It's time to leave Brewer's

Discussion in 'Northeast' started by cwiert, Sep 19, 2017.

  1. Soulshine

    Soulshine Member

    67
    Sep 25, 2016
    Seneca Lake, NY
    '83 SRV 360 Express
    Twin Merc. 454
    So I gather.

    Another reason I’m glad I live here. I used to live on Long Island. I’m sure it’s the same there.
     
  2. JVM225

    JVM225 Well-Known Member

    Apr 8, 2008
    Farmingdale, NY
    2002 410 Sundancer, Monaco Edition.
    3126 Cats.
    Those rates are crazy. If I had to pay them I’d probably get out of boating.
    Most places close to me on the South Shore of Long Island in eastern Nassau/Western Suffolk are working boatyards with no amenities past electric and water. I think the average price for summer dockage in those type places is about $60.00 a foot for the season. Again, nothing fancy at all. Just a place to dock your boat. There is one dockominium that I know of that is a pretty good deal for owners. It’s not super fancy, but does have some amenities including a pool. I always thought that place was a pretty nice set up.
    I opted to buy a piece of property on a canal with a 50’ bulkhead about 10 years ago. It was a bigger initial investment than the dockominium, but my annual costs (about $750 taxes & $400 electric/water) are significantly lower and although there are no amenities, I am the Dockmaster and can do pretty much anything I want.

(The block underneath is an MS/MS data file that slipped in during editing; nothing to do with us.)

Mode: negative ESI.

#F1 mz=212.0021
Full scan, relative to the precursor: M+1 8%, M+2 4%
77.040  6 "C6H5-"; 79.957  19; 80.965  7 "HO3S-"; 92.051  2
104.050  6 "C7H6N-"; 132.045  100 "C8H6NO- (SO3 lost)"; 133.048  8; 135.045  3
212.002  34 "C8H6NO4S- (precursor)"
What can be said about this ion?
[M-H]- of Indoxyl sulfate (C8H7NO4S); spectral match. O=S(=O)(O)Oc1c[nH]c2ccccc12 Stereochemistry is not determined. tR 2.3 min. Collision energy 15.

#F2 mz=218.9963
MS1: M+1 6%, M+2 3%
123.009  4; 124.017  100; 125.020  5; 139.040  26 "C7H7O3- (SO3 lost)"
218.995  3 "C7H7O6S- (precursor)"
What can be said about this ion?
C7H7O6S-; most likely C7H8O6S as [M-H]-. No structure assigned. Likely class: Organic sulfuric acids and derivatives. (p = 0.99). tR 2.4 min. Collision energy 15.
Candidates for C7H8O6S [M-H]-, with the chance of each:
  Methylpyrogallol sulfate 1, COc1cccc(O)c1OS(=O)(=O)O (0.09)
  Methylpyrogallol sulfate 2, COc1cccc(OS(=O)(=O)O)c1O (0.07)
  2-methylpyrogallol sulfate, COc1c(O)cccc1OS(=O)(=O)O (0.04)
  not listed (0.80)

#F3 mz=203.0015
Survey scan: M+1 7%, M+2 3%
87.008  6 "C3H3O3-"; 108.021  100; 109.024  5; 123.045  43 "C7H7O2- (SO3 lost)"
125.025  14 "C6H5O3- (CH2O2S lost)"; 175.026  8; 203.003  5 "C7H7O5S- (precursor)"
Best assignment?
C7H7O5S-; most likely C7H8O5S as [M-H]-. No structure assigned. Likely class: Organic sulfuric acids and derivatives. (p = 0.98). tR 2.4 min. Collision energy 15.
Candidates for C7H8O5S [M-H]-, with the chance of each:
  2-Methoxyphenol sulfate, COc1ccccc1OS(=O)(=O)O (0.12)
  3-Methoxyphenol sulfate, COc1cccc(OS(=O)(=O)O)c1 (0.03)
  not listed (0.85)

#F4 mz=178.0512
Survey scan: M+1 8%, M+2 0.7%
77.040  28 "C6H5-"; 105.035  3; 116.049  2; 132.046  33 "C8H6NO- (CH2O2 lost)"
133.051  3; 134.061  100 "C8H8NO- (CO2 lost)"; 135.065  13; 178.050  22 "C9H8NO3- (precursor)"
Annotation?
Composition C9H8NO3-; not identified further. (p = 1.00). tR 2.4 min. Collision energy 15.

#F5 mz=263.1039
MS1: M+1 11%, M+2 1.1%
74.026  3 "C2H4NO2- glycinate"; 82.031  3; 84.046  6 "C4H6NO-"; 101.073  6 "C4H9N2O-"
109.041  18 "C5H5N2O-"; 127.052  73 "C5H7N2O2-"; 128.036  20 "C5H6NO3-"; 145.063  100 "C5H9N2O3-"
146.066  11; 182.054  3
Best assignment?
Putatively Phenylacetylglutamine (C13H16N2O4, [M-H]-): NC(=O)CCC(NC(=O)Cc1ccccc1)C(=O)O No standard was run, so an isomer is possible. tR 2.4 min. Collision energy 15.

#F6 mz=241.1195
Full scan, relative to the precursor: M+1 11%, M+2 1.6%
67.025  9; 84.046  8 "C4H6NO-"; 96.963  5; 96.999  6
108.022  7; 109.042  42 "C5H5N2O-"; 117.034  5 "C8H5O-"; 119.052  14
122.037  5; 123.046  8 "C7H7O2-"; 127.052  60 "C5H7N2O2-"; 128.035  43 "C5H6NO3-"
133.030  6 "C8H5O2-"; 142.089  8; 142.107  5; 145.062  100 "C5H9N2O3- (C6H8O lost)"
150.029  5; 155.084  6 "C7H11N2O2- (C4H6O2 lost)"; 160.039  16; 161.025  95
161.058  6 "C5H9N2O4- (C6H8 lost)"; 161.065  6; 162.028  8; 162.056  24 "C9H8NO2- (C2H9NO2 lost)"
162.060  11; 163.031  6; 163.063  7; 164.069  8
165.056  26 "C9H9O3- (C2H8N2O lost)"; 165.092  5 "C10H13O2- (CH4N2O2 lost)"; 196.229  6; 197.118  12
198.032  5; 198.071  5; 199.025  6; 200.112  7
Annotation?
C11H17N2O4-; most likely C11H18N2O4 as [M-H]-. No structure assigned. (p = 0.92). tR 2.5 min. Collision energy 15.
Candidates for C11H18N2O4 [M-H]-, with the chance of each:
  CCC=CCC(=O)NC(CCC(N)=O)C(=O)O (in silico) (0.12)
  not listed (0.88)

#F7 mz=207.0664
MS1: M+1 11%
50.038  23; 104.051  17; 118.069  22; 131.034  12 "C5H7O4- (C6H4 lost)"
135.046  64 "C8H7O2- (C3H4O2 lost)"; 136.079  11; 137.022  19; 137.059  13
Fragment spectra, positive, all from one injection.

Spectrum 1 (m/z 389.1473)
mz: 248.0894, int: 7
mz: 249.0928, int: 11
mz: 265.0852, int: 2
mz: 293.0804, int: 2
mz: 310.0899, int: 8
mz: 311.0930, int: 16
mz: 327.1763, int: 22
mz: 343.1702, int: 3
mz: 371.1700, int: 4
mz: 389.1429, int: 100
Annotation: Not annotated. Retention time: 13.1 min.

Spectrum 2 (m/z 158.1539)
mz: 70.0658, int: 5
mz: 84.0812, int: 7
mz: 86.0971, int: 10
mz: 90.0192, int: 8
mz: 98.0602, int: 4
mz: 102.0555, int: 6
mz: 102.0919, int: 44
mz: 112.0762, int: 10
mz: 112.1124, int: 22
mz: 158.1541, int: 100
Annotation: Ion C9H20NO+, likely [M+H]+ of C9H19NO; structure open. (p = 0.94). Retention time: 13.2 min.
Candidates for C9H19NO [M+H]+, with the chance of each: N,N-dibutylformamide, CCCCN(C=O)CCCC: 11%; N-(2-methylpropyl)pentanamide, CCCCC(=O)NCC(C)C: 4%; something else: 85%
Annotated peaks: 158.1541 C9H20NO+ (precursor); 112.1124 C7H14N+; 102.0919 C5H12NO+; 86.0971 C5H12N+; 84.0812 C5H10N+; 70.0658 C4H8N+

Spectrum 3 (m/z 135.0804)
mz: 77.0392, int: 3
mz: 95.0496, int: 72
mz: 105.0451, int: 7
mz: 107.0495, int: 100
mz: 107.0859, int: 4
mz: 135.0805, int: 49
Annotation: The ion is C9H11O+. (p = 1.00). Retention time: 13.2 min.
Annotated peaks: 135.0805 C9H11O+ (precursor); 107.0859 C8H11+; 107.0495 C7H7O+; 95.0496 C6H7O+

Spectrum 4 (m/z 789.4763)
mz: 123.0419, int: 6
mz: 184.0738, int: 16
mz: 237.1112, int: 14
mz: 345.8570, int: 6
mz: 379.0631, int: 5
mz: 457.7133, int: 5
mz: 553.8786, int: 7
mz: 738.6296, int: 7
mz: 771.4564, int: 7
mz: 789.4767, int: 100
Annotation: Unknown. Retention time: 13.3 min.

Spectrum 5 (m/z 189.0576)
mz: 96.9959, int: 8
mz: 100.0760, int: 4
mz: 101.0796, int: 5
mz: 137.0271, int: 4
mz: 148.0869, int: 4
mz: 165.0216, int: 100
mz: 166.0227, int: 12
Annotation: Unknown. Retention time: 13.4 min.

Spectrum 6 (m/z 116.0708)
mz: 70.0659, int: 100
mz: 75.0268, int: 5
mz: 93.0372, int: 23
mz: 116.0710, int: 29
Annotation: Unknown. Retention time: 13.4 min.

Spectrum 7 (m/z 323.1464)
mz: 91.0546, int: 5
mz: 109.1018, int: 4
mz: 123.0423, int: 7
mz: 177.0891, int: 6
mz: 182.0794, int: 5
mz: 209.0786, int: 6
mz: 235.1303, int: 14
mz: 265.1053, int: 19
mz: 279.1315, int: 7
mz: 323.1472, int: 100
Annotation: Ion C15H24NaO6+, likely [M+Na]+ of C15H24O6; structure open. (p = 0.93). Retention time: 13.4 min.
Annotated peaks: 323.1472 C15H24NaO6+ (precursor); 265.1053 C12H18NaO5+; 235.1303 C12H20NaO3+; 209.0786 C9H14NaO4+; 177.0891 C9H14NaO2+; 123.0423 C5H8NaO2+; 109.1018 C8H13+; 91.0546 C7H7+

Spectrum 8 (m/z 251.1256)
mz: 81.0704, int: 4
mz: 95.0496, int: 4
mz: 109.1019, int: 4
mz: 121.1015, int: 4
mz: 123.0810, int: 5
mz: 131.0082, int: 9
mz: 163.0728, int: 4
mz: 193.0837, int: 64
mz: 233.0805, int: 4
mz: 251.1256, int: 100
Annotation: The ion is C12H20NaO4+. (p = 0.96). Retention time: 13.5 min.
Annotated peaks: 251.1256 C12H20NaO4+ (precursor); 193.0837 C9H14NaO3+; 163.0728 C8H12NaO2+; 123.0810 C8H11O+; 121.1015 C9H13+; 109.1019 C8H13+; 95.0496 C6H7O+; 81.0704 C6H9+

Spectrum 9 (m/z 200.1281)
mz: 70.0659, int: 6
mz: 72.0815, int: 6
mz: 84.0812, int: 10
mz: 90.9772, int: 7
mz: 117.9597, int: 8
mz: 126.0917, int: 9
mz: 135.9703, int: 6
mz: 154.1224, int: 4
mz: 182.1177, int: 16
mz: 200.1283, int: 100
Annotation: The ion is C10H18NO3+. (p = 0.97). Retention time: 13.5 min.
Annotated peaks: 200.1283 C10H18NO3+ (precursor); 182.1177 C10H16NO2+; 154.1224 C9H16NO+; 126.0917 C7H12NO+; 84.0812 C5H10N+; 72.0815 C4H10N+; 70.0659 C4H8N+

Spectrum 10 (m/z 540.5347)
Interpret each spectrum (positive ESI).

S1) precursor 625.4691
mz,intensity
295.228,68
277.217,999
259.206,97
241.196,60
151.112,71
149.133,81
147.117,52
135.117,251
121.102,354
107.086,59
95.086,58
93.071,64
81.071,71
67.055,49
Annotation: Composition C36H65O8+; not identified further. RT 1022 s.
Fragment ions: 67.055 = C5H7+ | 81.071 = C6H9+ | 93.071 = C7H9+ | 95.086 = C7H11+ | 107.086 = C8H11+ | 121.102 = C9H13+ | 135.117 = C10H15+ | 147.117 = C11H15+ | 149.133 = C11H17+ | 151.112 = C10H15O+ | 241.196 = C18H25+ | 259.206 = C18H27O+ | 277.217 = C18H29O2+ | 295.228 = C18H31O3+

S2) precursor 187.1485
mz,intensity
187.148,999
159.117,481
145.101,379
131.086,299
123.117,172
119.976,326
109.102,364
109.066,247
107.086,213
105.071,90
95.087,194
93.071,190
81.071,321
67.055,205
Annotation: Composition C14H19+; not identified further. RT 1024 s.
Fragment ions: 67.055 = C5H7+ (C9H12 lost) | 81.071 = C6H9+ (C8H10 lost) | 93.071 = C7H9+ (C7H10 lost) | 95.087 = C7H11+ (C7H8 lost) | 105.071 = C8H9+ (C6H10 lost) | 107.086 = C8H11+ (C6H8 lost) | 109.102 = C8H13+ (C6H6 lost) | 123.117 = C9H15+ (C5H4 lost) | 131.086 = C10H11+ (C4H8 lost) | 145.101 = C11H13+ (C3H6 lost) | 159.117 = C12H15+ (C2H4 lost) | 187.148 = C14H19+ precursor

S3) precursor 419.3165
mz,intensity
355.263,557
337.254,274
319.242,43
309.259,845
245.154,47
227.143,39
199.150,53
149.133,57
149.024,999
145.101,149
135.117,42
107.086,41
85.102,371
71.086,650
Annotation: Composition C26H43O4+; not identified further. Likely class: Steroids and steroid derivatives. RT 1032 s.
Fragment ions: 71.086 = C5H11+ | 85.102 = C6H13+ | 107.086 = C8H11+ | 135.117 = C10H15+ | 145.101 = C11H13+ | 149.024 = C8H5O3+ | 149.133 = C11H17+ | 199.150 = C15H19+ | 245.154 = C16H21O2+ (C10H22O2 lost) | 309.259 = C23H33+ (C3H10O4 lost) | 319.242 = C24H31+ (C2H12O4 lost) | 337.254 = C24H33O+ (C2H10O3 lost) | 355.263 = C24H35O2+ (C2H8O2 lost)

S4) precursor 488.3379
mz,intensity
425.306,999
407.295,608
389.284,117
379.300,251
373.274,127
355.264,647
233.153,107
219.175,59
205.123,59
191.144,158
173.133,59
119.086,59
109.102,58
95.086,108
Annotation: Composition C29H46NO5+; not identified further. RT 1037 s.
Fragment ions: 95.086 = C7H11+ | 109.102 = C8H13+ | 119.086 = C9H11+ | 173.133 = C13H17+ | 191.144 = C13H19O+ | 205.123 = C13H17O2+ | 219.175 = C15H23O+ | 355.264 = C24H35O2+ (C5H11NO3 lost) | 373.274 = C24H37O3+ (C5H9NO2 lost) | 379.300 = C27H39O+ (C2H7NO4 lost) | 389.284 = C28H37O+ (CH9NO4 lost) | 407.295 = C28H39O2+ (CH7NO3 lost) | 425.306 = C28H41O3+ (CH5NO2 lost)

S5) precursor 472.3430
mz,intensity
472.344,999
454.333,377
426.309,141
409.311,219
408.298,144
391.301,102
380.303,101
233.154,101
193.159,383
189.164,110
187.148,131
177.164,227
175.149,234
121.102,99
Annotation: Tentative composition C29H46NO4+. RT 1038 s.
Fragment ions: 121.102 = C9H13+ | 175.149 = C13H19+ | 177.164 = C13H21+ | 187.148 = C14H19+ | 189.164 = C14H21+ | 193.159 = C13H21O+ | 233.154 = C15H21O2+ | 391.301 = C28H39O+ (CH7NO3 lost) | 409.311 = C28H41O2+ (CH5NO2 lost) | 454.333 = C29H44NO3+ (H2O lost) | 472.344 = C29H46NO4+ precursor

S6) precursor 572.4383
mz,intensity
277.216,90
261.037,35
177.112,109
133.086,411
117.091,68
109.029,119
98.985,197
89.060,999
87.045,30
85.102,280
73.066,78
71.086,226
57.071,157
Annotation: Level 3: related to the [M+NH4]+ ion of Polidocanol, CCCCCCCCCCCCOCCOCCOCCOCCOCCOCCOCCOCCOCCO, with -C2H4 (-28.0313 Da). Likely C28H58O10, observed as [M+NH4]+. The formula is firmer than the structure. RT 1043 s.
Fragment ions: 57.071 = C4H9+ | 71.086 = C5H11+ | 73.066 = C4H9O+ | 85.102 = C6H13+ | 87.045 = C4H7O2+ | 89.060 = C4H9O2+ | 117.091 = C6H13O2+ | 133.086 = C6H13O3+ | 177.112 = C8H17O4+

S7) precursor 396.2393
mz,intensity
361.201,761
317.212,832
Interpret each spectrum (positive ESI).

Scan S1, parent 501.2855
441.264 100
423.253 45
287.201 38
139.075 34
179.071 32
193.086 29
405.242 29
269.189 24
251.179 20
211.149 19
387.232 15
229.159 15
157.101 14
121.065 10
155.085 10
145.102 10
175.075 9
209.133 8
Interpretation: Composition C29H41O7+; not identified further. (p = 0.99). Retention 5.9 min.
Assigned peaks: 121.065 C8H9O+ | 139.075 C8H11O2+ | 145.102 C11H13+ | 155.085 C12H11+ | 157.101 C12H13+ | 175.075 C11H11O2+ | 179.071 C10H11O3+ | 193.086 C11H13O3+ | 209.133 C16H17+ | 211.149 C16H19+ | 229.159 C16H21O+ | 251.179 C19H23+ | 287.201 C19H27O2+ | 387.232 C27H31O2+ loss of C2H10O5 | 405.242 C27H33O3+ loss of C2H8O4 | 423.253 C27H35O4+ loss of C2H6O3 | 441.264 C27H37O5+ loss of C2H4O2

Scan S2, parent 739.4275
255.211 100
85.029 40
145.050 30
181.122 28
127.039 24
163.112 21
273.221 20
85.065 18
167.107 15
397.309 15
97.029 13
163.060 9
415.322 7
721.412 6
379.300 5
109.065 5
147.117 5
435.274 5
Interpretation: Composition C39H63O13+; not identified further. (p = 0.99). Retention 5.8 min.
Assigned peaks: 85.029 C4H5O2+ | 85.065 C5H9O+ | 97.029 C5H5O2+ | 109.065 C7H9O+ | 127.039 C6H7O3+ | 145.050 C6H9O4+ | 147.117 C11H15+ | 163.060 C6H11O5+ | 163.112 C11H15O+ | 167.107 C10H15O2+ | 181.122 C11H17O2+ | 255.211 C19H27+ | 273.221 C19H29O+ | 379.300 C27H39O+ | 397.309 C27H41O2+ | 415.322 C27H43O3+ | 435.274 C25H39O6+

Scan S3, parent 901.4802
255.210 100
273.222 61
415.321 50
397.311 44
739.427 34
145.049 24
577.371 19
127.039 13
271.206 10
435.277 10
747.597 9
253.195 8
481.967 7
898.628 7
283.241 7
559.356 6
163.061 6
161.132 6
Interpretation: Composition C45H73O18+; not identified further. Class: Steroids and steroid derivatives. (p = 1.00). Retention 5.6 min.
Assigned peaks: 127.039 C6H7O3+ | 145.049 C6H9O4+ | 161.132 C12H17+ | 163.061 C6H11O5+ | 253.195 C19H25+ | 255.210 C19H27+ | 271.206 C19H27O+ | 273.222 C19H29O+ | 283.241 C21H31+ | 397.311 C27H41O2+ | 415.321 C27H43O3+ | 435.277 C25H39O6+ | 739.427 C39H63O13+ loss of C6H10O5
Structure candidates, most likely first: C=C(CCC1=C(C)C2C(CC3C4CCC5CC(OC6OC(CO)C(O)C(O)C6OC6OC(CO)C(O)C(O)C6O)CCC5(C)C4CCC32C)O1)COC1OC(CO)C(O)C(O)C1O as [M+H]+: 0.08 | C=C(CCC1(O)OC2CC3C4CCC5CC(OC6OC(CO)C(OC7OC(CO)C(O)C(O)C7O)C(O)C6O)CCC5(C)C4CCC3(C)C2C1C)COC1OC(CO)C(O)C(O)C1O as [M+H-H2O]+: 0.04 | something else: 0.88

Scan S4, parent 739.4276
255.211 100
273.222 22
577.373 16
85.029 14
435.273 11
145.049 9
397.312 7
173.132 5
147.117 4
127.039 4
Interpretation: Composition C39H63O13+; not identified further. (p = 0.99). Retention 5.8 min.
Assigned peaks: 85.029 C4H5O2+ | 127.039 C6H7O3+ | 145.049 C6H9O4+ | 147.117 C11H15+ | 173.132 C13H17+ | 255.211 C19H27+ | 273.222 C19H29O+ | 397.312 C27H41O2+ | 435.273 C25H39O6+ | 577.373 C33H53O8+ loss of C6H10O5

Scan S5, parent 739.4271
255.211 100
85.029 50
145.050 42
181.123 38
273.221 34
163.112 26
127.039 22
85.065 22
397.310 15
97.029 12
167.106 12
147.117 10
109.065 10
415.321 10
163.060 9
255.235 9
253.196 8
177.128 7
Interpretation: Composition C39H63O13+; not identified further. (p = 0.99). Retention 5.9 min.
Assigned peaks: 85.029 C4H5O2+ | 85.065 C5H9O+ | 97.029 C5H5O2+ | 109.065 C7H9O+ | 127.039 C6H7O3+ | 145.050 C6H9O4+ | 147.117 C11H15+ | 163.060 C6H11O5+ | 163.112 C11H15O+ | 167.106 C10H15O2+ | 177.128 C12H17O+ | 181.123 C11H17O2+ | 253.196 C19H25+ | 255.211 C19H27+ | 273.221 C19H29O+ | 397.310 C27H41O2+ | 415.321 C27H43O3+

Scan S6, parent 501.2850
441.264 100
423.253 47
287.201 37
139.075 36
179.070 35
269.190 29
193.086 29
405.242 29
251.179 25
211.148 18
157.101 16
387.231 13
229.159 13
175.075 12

Between the boat, property, lighting, and picnic table we have set up there it’s a nice place to hang out with friends on summer evenings too.
    I was able to store my old boat up on the property during the winters, and the ability to have sheds to keep stuff in is fantastic. Unfortunately, my current boat is a little too big to block up on the land so I’m in a boatyard this winter, but I may opt to stay in the water next year for convenience. I’d just do a Springtime short haul. Lots of the bigger boats on my canal do that.
    You may want to consider buying something. Either private property, or a dockominium. There will be an initial investment, but it’s money in the bank because you’re going to be able to get that money back if you ever decide to sell, and you’re annual cost of boat ownership should be considerably lower.
     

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